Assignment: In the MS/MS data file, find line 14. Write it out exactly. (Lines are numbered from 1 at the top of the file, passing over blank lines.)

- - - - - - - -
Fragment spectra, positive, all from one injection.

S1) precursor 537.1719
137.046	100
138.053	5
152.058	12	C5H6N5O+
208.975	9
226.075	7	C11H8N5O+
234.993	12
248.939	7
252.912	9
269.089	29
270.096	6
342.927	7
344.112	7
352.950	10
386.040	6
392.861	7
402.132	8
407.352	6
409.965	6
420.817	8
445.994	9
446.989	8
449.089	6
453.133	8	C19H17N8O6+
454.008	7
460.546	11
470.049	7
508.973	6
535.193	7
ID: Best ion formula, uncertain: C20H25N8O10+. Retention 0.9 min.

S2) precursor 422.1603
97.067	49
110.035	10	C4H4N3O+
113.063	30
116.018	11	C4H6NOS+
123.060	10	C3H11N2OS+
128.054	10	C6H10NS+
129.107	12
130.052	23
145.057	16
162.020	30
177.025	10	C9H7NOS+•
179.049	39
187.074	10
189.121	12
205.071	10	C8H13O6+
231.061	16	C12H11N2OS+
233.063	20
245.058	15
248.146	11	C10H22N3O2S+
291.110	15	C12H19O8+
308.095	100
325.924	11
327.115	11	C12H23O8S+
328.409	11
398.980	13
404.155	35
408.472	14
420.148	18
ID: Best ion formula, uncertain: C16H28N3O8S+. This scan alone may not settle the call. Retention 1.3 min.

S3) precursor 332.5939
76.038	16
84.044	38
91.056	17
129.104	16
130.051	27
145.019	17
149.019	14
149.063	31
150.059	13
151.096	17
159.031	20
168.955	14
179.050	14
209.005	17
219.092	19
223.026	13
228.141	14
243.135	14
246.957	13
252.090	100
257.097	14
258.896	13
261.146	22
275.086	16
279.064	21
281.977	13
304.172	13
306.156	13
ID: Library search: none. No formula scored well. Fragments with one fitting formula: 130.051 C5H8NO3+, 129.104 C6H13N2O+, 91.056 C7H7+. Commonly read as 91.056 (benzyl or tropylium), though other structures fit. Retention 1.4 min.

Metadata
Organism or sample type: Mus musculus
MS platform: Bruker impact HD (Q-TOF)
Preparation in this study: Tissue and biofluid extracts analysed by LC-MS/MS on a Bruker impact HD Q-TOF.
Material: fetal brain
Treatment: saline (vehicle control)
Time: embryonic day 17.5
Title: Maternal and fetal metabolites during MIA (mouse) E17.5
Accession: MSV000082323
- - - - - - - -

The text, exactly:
344.112	7